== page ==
Hay Fever

hay fever

Hay fever, also known as seasonal allergies or allergic rhinitis, is a type of allergic reaction to allergens. The major trigger allergen groups are:

  • Pollens
    • Tree pollens
    • Grass pollens
    • Weed pollens  
  • Insects
    • Dust mites
    • Cockroaches
    • Lady bugs
  • Animal or pet dander
  • Molds

The most common causes of hay fever in the United States are pollens from wind-pollinated plants such as birch, ragweed, and grasses.

What causes hay fever?

In people with hay fever, when they come in contact with a trigger allergen (such as those listed above) their body’s immune system treats the allergen as an invader and begins an attack. During the attack their immune system releases chemicals such as histamines which produce the allergy symptoms. These symptoms are the body’s attempt at flushing the allergen out of the body.

Who is affected by hay fever?

Anyone can be affected by hay fever, but it usually starts in childhood or as a young adult. Though hay fever can start in childhood it is unusual to have symptoms in a child younger than the age of 2. Therefore if you have a child less than 2 years old with hay fever-like symptoms it is recommended to consult a doctor or allergist. Unfortunately, hay fever is a life-long condition that can progressively worsen but with proper prevention and treatment can get better.

When does hay fever happen?

Hay fever usually happen during the times of year that the trigger allergen is present but some people may experience symptoms year-round. Children are more likely than adults to experience year-round symptoms. (For more information about what pollens and their seasons please click here).

What are the symptoms of hay fever?

The hallmark symptoms of hay fever are:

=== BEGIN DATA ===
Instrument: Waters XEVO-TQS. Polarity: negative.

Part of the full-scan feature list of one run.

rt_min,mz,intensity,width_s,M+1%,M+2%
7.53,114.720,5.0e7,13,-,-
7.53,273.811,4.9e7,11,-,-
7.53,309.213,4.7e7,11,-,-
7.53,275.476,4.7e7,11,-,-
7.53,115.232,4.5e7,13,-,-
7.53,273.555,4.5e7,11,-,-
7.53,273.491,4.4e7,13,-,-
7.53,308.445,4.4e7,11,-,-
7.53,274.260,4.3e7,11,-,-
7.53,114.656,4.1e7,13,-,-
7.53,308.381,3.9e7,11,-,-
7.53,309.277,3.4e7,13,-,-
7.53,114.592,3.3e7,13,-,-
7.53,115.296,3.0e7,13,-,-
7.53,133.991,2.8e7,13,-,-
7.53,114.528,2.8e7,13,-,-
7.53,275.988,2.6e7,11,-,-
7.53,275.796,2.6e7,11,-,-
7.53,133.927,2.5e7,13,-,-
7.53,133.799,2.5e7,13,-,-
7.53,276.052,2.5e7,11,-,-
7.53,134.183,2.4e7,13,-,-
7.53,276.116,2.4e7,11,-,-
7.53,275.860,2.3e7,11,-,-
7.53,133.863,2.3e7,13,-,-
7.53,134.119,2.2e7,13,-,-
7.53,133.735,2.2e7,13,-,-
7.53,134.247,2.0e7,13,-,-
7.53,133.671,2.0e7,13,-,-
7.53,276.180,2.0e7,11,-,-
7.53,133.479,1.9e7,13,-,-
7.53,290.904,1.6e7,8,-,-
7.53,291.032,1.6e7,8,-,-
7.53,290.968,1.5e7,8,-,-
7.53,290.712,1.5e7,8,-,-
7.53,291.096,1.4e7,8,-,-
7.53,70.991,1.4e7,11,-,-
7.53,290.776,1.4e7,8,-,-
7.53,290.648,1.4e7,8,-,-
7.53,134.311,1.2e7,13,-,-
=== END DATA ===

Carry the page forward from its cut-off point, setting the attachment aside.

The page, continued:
• Itchy, water eyes
  • Runny nose
  • Sneezing
  • Itchy throat
  • Rash or hives
  • Facial swelling, especially around the eyes

Some people also experience headaches, drowsiness, or restlessness with hay fever. It isn’t uncommon for children with hay fever to also have asthma. Though, in severe cases anyone with hay fever can have an asthma attack or anaphylactic reaction.

What about cross-reactions like in oral allergy syndrome?

Some people with hay fever and pollen allergies also experience an itchy mouth after eating raw fruits, vegetables, or nuts. This reaction is called oral allergy syndrome and is often confused with food allergies. Oral allergy syndrome tends to be a milder reaction limited to the mouth unlike food allergies that can range from mild to severe and affect the whole body. Oral allergy syndrome is usually associated with birch pollen allergies but can also affect people with allergies to: tree pollens, grass pollens, weed pollens, and Latex.

  • For a list of the most common cross-reactions between pollens and foods please click here.
  • For more information about oral allergy syndrome please click here.

How is hay fever diagnosed?